Western Channel MCZ

Status: Designated


Site overview

Western Channel is one of the largest Marine Conservation Zones (a type of Marine Protected Area), located 54km south-east of Lizard Peninsula. It is 50 m deep. This area is home to a wealth of marine life, from the smaller burrowing anemones, segmented worms, sea urchins and hermit crabs to fish and animals that feed off them, such as basking sharks, foraging seabirds, and the short-beaked common dolphin. The area is hugely influenced by Atlantic currents, which bring an abundance of nutrients from cooler, deeper waters into the shallower, sunlit surface waters here. 

MPA Type

Marine Conservation Zone

Marine Conservation Zones (MCZs) are designated under UK legislation (Marine and Coastal Access Act 2009) and have been established around England, Wales and Northern Ireland to contribute to the UK MPA network protect a range of nationally important marine wildlife, habitats, geology and geomorphology, and can be designated anywhere in English and Welsh territorial and UK offshore waters.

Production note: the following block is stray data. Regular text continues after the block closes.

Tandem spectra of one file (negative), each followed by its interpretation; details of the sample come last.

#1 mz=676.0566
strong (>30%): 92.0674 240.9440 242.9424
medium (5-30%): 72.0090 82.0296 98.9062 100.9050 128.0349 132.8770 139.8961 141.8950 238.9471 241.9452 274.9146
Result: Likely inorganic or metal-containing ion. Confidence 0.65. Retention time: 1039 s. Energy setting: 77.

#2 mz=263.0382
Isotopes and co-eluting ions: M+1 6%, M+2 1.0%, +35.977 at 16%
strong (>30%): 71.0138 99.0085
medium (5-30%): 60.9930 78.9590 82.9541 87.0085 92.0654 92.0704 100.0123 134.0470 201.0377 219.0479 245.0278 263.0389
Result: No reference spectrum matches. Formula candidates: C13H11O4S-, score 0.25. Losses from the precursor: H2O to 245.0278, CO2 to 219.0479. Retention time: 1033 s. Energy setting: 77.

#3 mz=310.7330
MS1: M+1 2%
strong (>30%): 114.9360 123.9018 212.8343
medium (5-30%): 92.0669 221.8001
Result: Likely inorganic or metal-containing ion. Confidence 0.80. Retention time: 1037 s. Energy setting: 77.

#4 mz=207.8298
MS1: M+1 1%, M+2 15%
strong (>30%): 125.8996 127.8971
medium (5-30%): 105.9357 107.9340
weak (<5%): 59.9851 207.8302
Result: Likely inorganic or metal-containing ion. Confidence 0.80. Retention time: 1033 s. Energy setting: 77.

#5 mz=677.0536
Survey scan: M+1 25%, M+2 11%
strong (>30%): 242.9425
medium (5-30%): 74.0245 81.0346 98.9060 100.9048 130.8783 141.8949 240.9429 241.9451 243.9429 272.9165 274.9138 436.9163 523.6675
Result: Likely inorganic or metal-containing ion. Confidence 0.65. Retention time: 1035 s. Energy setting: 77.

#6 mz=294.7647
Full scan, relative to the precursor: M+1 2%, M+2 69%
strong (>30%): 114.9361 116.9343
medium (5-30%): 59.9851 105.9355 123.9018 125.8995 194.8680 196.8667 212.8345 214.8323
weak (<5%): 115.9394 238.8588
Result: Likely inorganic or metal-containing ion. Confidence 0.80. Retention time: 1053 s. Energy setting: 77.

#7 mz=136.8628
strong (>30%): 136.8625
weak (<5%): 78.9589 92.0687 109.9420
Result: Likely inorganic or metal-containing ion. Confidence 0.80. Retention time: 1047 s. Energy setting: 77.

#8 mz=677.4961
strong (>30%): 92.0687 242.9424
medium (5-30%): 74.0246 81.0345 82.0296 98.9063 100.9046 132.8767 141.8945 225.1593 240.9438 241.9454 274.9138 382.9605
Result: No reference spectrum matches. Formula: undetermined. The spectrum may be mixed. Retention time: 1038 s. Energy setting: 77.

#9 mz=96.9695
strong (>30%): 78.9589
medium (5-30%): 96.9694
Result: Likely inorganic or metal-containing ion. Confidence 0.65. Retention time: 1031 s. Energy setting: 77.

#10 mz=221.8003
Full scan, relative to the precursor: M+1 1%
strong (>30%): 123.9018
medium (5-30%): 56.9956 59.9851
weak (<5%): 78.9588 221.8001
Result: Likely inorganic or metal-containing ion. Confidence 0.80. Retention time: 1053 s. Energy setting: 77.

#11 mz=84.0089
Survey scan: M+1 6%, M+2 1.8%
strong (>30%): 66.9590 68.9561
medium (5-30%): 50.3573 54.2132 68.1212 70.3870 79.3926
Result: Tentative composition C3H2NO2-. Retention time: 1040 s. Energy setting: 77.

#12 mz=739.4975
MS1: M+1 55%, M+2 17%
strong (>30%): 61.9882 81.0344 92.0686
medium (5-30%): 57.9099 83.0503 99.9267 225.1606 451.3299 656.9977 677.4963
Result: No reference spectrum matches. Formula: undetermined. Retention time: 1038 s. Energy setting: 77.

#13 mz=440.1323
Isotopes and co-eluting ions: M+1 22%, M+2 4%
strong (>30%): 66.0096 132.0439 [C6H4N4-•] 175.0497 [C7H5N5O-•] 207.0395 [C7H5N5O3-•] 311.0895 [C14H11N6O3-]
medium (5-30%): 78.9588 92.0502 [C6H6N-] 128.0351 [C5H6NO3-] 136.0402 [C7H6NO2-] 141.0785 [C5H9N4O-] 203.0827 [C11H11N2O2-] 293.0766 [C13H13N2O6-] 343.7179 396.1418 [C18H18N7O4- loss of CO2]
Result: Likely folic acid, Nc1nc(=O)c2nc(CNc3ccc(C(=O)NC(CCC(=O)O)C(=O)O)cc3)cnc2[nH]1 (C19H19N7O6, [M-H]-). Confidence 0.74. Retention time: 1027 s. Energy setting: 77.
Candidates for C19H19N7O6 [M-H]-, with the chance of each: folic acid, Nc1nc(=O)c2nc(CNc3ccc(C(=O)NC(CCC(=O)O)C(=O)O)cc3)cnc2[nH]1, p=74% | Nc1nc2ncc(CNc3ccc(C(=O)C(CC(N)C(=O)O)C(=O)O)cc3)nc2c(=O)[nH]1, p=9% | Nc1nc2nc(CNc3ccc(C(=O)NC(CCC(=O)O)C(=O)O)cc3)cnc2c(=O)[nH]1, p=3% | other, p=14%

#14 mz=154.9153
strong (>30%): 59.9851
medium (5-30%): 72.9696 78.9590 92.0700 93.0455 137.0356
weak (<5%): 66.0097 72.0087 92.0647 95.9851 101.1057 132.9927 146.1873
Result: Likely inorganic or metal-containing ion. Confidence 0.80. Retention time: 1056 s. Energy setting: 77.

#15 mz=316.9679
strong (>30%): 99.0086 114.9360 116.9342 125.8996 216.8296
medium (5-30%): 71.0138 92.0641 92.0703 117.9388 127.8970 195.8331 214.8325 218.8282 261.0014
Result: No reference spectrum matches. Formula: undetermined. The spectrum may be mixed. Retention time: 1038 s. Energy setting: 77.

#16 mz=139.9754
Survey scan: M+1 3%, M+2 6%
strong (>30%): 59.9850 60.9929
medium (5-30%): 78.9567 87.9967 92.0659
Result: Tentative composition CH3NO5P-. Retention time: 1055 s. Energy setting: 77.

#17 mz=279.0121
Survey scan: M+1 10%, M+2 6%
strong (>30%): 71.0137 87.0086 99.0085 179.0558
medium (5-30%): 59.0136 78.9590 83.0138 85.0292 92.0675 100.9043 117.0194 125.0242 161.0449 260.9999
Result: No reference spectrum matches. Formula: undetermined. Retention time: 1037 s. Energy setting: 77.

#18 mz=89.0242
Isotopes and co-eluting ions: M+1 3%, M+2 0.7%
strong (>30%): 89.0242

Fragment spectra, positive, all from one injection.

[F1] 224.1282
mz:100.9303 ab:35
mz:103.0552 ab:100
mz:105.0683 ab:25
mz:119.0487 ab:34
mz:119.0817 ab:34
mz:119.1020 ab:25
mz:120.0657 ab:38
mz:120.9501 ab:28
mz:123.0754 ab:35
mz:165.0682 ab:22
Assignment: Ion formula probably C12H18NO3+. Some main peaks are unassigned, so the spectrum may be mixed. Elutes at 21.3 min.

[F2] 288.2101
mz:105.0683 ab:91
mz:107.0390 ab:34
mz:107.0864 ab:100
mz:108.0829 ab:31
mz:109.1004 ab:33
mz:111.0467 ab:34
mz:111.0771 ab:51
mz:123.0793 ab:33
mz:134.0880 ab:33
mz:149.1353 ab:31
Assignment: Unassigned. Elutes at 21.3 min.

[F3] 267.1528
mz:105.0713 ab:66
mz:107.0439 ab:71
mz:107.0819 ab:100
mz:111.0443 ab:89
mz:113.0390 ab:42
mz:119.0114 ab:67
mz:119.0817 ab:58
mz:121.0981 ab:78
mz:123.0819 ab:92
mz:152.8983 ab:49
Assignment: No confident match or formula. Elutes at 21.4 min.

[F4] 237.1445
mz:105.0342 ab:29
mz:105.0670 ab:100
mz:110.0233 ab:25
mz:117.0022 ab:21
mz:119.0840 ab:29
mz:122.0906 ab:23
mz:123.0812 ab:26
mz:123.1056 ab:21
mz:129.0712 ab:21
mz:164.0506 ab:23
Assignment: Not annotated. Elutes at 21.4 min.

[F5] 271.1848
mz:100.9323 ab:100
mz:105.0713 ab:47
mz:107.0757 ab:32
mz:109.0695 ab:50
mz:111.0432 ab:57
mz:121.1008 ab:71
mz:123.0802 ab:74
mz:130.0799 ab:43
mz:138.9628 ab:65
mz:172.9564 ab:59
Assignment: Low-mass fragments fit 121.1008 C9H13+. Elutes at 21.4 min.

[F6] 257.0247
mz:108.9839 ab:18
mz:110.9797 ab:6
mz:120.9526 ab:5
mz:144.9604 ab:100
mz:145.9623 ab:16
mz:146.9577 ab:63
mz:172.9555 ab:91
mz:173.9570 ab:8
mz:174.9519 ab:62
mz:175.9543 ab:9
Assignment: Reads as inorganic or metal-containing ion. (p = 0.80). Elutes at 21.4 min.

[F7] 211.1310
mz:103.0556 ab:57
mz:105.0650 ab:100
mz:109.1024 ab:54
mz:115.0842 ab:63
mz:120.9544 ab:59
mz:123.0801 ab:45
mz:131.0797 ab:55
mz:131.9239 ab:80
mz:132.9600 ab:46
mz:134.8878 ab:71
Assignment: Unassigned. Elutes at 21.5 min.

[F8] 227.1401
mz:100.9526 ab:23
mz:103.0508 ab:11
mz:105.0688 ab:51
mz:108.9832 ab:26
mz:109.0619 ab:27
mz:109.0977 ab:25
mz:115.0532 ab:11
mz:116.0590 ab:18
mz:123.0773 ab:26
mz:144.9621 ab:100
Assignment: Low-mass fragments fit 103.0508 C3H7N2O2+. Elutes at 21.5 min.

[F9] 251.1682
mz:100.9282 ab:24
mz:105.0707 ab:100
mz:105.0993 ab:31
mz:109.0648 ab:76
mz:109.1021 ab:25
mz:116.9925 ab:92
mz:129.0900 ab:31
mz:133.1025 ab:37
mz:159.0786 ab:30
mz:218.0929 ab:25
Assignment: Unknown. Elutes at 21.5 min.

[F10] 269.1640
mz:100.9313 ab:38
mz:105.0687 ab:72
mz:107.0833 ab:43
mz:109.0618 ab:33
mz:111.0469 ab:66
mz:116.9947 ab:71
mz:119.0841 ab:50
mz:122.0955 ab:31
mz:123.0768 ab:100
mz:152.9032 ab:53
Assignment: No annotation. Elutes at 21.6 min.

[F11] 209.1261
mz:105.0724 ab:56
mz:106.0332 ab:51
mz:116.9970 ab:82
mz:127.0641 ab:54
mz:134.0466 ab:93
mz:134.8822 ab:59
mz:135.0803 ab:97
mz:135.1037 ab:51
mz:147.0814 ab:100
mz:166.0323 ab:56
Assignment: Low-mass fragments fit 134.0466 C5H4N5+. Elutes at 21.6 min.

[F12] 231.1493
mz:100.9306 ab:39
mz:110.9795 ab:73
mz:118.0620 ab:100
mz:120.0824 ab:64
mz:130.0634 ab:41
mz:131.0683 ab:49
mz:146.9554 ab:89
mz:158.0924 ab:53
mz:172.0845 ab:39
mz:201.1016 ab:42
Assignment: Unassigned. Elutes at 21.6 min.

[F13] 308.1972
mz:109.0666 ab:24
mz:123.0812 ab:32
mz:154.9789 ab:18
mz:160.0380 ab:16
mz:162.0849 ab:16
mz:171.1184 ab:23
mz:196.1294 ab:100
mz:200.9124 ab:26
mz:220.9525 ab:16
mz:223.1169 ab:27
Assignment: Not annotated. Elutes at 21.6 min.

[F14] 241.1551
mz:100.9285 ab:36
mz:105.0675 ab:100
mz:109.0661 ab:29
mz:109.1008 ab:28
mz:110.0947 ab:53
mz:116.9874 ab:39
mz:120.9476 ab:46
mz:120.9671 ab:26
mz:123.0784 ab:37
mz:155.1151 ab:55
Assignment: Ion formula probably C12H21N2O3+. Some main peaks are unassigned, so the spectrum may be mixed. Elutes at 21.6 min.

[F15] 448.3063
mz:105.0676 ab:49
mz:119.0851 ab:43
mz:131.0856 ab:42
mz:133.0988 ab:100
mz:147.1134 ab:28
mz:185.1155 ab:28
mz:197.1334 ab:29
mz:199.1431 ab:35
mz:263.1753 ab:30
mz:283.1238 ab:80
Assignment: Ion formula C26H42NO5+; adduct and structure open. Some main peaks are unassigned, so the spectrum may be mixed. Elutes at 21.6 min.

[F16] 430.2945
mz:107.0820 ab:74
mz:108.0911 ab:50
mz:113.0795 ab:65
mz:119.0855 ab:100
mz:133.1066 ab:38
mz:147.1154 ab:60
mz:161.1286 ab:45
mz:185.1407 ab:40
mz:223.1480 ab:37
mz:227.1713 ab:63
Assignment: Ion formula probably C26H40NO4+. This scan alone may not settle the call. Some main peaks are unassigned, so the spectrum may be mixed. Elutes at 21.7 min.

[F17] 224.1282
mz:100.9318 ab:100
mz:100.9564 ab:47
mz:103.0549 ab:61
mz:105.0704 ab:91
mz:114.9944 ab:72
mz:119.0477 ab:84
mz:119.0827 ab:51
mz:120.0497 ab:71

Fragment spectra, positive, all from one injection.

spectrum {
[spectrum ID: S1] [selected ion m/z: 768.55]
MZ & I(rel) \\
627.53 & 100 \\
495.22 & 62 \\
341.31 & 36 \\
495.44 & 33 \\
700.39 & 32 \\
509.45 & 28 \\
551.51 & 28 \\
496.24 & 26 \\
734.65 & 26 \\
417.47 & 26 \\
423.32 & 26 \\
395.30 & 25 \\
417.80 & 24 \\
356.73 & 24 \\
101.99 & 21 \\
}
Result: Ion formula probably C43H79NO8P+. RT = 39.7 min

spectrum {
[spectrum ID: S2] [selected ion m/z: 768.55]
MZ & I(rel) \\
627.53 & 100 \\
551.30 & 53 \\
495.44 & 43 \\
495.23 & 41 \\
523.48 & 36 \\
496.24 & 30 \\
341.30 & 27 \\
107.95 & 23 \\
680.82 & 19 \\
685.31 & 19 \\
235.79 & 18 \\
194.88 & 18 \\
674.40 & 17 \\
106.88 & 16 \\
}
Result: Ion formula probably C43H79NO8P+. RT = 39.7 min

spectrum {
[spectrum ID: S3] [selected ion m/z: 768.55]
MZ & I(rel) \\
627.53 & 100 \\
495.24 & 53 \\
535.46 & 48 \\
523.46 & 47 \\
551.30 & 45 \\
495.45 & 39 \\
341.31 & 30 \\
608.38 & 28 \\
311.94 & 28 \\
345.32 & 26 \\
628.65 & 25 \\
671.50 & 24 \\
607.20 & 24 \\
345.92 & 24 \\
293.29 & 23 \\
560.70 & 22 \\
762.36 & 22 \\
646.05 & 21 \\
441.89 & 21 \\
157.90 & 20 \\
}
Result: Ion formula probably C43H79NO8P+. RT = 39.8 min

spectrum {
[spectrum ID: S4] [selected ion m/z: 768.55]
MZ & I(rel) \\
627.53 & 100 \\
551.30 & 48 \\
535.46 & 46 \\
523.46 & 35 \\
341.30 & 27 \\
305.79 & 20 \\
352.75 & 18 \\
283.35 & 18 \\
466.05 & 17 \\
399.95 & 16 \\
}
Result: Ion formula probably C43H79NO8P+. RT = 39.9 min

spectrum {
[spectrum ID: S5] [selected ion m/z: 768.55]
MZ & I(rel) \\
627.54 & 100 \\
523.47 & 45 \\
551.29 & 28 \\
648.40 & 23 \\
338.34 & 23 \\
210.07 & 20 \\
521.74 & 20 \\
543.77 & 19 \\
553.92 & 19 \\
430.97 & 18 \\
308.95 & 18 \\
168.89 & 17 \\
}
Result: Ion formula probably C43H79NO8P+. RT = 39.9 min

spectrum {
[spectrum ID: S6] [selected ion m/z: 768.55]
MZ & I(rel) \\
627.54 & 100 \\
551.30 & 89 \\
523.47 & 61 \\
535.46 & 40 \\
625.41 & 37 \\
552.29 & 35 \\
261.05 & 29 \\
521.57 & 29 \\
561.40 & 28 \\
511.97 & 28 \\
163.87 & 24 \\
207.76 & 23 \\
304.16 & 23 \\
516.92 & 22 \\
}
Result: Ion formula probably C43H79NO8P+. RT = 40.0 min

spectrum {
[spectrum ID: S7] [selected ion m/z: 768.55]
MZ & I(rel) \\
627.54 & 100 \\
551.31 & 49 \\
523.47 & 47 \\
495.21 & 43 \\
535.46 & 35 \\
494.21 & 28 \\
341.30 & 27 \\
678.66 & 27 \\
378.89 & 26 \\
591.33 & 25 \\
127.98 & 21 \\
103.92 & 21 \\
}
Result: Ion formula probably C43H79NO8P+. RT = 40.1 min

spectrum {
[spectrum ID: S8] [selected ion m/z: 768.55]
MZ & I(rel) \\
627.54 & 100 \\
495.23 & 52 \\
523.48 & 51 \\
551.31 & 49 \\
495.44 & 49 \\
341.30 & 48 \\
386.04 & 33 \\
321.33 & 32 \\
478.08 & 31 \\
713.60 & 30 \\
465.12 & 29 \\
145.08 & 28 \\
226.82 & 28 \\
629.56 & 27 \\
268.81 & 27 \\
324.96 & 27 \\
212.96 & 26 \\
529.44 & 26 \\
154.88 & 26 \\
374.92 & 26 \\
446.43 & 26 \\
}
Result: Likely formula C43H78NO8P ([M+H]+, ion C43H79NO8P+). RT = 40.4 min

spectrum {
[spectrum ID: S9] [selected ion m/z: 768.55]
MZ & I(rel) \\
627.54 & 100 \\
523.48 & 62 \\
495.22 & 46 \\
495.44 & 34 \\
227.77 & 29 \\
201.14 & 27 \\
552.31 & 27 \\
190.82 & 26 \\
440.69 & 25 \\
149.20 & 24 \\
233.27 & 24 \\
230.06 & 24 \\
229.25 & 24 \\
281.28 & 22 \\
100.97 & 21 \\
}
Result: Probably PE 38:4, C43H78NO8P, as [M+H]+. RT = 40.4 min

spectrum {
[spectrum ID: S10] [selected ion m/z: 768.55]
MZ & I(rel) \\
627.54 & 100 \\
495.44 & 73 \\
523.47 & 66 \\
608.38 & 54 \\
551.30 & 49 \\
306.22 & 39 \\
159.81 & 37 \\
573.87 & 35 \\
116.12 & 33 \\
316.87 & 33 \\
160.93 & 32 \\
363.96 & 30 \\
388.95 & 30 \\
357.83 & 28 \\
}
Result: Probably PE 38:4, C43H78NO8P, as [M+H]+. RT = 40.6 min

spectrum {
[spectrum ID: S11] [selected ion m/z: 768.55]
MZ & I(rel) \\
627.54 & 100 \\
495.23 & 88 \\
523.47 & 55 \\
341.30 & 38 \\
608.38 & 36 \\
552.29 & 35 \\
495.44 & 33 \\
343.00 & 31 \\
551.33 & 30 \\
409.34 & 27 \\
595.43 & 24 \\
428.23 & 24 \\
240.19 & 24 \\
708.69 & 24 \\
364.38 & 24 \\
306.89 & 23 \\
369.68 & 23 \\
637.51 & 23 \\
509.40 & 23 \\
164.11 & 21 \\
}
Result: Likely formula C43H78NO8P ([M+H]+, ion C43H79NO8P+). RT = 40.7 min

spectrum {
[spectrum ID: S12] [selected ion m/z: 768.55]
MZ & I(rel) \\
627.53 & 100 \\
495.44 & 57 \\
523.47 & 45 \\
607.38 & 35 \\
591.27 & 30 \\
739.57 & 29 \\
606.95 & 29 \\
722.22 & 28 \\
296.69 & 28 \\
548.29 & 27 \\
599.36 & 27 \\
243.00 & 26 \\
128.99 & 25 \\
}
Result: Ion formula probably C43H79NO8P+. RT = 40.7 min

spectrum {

Surface Area

1,614.13 km2 (623.22 mi.2)


225.19 km (139.93 mi.)

  • Subtidal sand

    Sandy seascapes that can seem a bit like deserts, but can be full of life. Flat fish and sand eels camouflaged on the surface of the sand,worms and bivalves (with their paired, hinged shells) all live in places like these.

  • Subtidal coarse sediment

    Undersea beds of coarse sand, gravel and shingle. Most of the animals that live here, like bristleworms, sand mason worms, small shrimp-like animals, burrowing anemones, carpet shell clams and venus cockles, are found buried in the seabed – the safest pl

Did you know?…

To the shelf limits, Scotland has 61% of UK waters, of which 23% are now in existing or new ‘marine protected areas’

Over half a million people have voiced their support for ‘marine protected area’ designation in the UK through our campaigns

An area over 9 times the size of Wales is now in marine protected areas in the UK, but less than 1% is considered by MCS scientists to be well managed